During San Diego Comic-Con 2018, Fanbase Press’ Bryant Dillon spoke with Star Wars writer Michael Kogge (Star Wars: The Force Awakens Junior Novelization, Star Wars: The Last Jedi Junior Novelization) regarding fan theories surrounding Rey’s ability to “download” Kylo Ren’s knowledge and skills, and how this relates to his adaptations of the films featuring these two characters.
Bryant Dillon, Fanbase Press President: Bryant Dillon here with Michael Kogge at Comic-Con 2018, and we’re going to talk about some Star Wars fandom news.
Michael Kogge: Alright. Alright.
BD: Star Wars fans have been speculating about something in regards to your junior novelization of The Force Awakens. For people that are watching and don’t know, there was a comparison posted online by one fan, a Redditor known as egoshoppe, regarding the fighting styles of Rey and Kylo Ren in The Last Jedi. It was in the form of a GIF, and the suggestion was that their fighting styles were incredibly similar, almost purposefully so. Furthermore, in an article posted at the geek news website, io9.com, examining the GIF received a response from egoshoppe, who referenced your adaption of The Force Awakens. Apparently, you describe in the Rey/Kylo interrogation scene how Kylo attempts to pull knowledge from Rey’s mind and how she pushes back, accessing his knowledge and potentially gaining some of skills.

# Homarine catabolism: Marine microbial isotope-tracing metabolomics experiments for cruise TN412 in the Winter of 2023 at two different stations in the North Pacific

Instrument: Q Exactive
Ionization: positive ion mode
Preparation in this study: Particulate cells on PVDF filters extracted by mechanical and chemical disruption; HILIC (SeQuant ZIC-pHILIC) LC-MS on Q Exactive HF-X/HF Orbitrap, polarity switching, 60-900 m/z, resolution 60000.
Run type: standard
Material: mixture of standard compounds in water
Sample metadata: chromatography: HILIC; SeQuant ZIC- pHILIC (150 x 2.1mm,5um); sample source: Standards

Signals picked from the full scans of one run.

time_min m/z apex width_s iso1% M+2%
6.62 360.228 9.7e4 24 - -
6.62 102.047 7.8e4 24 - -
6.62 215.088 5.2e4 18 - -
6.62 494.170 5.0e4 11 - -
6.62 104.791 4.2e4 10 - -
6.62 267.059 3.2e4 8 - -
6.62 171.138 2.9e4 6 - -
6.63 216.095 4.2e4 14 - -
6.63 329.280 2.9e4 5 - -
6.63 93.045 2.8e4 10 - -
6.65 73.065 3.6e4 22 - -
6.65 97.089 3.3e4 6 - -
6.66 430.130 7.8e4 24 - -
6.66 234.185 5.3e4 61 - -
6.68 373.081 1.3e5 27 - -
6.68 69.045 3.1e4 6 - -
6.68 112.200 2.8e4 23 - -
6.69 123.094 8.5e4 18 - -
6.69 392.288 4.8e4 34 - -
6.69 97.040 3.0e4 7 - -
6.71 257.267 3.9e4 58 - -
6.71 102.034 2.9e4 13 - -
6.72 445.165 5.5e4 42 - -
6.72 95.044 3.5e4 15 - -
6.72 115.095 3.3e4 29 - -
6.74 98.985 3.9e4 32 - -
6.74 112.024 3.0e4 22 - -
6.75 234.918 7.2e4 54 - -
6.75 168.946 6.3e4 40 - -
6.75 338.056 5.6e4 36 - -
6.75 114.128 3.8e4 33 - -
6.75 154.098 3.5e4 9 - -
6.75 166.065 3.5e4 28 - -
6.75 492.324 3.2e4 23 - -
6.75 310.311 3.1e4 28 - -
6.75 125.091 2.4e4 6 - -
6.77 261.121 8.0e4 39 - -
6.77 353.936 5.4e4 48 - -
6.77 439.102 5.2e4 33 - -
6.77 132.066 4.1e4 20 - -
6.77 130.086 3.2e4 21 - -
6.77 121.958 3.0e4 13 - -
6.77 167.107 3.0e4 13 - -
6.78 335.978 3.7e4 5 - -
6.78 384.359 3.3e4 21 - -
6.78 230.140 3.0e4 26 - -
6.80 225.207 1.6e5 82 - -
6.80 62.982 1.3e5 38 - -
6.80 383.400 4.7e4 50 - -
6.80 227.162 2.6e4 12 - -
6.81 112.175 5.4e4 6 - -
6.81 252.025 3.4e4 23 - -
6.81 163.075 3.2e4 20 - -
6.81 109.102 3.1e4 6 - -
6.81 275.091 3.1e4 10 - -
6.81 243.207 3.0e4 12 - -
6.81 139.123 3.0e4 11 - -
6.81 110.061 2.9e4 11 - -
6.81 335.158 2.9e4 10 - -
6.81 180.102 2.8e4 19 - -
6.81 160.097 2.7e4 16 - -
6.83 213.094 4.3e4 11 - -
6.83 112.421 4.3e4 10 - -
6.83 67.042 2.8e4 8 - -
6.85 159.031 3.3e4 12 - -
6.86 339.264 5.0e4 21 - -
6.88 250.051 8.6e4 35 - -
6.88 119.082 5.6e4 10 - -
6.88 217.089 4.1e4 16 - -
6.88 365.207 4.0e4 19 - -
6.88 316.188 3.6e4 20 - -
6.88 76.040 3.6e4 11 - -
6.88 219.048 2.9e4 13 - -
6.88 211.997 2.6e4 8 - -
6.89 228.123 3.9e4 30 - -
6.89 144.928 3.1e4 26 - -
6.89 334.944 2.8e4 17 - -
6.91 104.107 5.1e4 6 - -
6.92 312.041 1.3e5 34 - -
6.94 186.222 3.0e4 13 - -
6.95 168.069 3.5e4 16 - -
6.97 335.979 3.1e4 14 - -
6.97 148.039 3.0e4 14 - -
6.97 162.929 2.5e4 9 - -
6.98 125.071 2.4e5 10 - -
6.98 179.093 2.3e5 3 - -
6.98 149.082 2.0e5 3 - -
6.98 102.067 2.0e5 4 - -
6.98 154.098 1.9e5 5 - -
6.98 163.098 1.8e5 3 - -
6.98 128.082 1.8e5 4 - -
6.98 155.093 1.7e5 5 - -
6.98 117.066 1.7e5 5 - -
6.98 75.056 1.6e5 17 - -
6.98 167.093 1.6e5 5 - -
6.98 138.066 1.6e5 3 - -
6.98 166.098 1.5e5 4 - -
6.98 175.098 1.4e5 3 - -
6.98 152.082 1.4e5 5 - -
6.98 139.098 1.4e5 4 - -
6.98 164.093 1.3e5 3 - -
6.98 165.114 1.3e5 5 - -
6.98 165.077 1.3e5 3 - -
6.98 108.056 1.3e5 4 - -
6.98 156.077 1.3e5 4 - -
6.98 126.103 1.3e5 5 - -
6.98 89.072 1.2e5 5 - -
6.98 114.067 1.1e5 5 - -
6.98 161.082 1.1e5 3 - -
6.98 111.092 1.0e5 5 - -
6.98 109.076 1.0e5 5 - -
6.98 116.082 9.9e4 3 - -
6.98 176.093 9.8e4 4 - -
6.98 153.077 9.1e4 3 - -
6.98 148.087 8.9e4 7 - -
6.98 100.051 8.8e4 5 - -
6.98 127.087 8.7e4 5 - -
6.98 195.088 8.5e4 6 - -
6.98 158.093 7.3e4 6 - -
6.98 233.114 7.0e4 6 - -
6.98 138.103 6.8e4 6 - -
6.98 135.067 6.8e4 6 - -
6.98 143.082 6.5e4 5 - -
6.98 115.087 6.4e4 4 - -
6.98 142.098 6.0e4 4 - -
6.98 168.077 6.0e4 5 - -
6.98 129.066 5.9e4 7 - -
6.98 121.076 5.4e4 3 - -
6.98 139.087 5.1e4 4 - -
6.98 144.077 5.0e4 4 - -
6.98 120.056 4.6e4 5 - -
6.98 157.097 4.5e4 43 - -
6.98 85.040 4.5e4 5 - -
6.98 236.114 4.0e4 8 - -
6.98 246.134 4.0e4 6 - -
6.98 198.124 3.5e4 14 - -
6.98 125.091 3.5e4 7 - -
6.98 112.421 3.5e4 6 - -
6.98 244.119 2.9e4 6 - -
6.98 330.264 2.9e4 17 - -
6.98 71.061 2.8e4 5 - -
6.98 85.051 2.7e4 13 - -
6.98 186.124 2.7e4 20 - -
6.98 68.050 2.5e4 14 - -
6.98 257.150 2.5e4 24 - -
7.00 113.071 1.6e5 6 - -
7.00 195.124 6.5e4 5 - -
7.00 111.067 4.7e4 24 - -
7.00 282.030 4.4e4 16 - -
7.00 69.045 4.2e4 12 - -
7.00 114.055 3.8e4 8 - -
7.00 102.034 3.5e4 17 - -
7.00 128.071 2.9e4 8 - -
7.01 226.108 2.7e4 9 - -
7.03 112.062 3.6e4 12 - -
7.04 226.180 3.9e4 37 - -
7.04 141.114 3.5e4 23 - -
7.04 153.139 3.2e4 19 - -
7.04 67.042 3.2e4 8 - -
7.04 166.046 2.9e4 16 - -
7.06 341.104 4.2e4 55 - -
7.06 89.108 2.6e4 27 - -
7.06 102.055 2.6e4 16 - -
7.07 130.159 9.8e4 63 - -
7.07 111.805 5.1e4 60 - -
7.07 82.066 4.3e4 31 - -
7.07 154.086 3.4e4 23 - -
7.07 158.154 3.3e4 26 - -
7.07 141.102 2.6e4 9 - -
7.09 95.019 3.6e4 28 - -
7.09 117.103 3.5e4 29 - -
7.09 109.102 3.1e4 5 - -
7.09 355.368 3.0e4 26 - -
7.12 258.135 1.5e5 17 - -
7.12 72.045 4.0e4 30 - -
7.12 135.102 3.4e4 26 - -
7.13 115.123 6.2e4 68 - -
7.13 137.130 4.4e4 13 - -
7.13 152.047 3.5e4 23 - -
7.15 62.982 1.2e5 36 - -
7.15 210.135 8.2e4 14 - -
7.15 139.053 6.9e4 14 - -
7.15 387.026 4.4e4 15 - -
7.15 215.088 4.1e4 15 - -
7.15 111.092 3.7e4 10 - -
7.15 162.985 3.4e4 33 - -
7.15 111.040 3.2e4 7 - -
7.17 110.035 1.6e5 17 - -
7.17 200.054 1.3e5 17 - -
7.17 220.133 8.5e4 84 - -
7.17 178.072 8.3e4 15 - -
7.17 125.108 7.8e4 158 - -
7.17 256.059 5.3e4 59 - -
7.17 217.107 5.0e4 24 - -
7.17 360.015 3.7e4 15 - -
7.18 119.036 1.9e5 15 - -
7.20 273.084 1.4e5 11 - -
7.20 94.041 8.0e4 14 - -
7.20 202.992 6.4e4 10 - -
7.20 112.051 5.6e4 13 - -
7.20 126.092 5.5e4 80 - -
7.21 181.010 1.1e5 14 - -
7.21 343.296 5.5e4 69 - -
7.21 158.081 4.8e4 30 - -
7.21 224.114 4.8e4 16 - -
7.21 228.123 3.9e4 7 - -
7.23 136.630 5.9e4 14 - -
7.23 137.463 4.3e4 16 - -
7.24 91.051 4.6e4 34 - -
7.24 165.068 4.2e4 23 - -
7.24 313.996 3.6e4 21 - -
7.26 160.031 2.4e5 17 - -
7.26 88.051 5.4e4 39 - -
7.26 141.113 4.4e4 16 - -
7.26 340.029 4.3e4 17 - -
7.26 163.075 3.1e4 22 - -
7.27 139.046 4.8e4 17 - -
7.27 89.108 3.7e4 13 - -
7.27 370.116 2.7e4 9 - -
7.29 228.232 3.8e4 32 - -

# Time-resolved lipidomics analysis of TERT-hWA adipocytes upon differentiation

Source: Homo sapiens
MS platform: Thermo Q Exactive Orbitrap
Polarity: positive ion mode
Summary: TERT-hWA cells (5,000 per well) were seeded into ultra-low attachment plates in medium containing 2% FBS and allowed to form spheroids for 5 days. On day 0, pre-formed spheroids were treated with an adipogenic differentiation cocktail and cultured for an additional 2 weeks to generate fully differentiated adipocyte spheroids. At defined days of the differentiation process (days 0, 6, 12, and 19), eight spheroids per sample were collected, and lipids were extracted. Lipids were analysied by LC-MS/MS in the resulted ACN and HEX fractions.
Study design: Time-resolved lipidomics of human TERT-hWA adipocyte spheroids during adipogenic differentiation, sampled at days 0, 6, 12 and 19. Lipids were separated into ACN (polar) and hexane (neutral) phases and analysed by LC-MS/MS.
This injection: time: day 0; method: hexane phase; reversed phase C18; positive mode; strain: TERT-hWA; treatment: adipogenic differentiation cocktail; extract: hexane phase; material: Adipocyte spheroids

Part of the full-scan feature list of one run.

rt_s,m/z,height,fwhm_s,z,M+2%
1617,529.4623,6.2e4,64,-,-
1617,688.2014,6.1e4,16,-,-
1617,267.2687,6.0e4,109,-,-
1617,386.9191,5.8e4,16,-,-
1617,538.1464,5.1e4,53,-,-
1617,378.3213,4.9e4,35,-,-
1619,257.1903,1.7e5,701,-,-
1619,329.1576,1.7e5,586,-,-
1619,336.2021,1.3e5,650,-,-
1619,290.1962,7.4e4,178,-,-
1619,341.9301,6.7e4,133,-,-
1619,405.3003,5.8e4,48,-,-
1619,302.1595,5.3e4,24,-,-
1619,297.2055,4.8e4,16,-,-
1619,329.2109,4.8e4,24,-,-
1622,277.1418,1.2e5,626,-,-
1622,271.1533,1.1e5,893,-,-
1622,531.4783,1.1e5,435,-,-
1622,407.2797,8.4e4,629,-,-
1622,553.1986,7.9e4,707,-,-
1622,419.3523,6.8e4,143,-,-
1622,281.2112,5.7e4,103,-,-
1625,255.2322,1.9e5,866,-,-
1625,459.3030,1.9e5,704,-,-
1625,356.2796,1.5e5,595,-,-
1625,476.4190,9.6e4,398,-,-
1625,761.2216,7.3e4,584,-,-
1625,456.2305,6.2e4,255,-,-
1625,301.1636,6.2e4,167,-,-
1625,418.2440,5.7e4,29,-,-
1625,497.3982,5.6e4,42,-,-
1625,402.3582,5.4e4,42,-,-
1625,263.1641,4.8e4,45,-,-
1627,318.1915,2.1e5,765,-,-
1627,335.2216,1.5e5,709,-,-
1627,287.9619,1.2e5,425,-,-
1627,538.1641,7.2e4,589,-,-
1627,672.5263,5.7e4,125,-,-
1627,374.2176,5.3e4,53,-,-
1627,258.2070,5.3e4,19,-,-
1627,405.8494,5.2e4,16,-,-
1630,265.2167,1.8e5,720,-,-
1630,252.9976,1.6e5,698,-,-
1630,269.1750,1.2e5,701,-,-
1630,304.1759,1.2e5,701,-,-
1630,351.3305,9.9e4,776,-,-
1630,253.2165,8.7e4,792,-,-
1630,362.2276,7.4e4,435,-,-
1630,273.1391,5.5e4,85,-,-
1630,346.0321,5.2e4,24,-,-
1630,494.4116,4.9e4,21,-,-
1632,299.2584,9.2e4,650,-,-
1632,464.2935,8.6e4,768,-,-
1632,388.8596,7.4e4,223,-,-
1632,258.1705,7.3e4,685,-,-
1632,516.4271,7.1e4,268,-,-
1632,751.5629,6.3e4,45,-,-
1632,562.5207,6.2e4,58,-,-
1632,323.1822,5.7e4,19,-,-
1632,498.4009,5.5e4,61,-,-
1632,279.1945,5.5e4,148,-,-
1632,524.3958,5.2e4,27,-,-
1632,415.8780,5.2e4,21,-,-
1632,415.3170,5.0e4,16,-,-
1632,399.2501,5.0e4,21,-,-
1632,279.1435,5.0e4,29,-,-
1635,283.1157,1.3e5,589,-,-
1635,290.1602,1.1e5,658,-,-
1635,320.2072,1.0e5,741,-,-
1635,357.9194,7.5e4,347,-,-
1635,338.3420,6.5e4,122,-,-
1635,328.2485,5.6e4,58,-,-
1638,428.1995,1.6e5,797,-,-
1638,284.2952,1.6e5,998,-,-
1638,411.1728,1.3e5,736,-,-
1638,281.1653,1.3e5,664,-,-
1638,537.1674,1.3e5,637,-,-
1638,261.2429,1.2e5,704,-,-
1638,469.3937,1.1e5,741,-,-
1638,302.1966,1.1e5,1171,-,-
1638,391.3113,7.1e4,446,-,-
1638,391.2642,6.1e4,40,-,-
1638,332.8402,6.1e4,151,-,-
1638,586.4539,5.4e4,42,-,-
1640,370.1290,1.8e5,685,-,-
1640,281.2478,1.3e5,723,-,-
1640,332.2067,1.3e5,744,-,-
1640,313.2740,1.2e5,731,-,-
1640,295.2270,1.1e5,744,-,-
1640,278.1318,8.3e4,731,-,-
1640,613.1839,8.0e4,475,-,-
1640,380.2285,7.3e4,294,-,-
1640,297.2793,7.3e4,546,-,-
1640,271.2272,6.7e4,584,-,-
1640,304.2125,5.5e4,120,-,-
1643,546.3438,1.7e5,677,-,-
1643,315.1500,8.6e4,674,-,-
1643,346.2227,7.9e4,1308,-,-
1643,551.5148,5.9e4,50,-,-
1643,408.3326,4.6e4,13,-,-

Editor’s Note: The actual passage in Kogge’s Star Wars: The Force Awakens Junior Novelization reads as follows:
Kylo had retreated at finding Rey in his head – had practically fled from her. But that had not been the end of that strange, sudden connection. She had seen more – far more. Somehow, almost instinctually, she knew how he accessed some of the powers at his command – even though she didn’t understand them. It was as if his training had become hers, unlocking and flinging open door after door in her mind.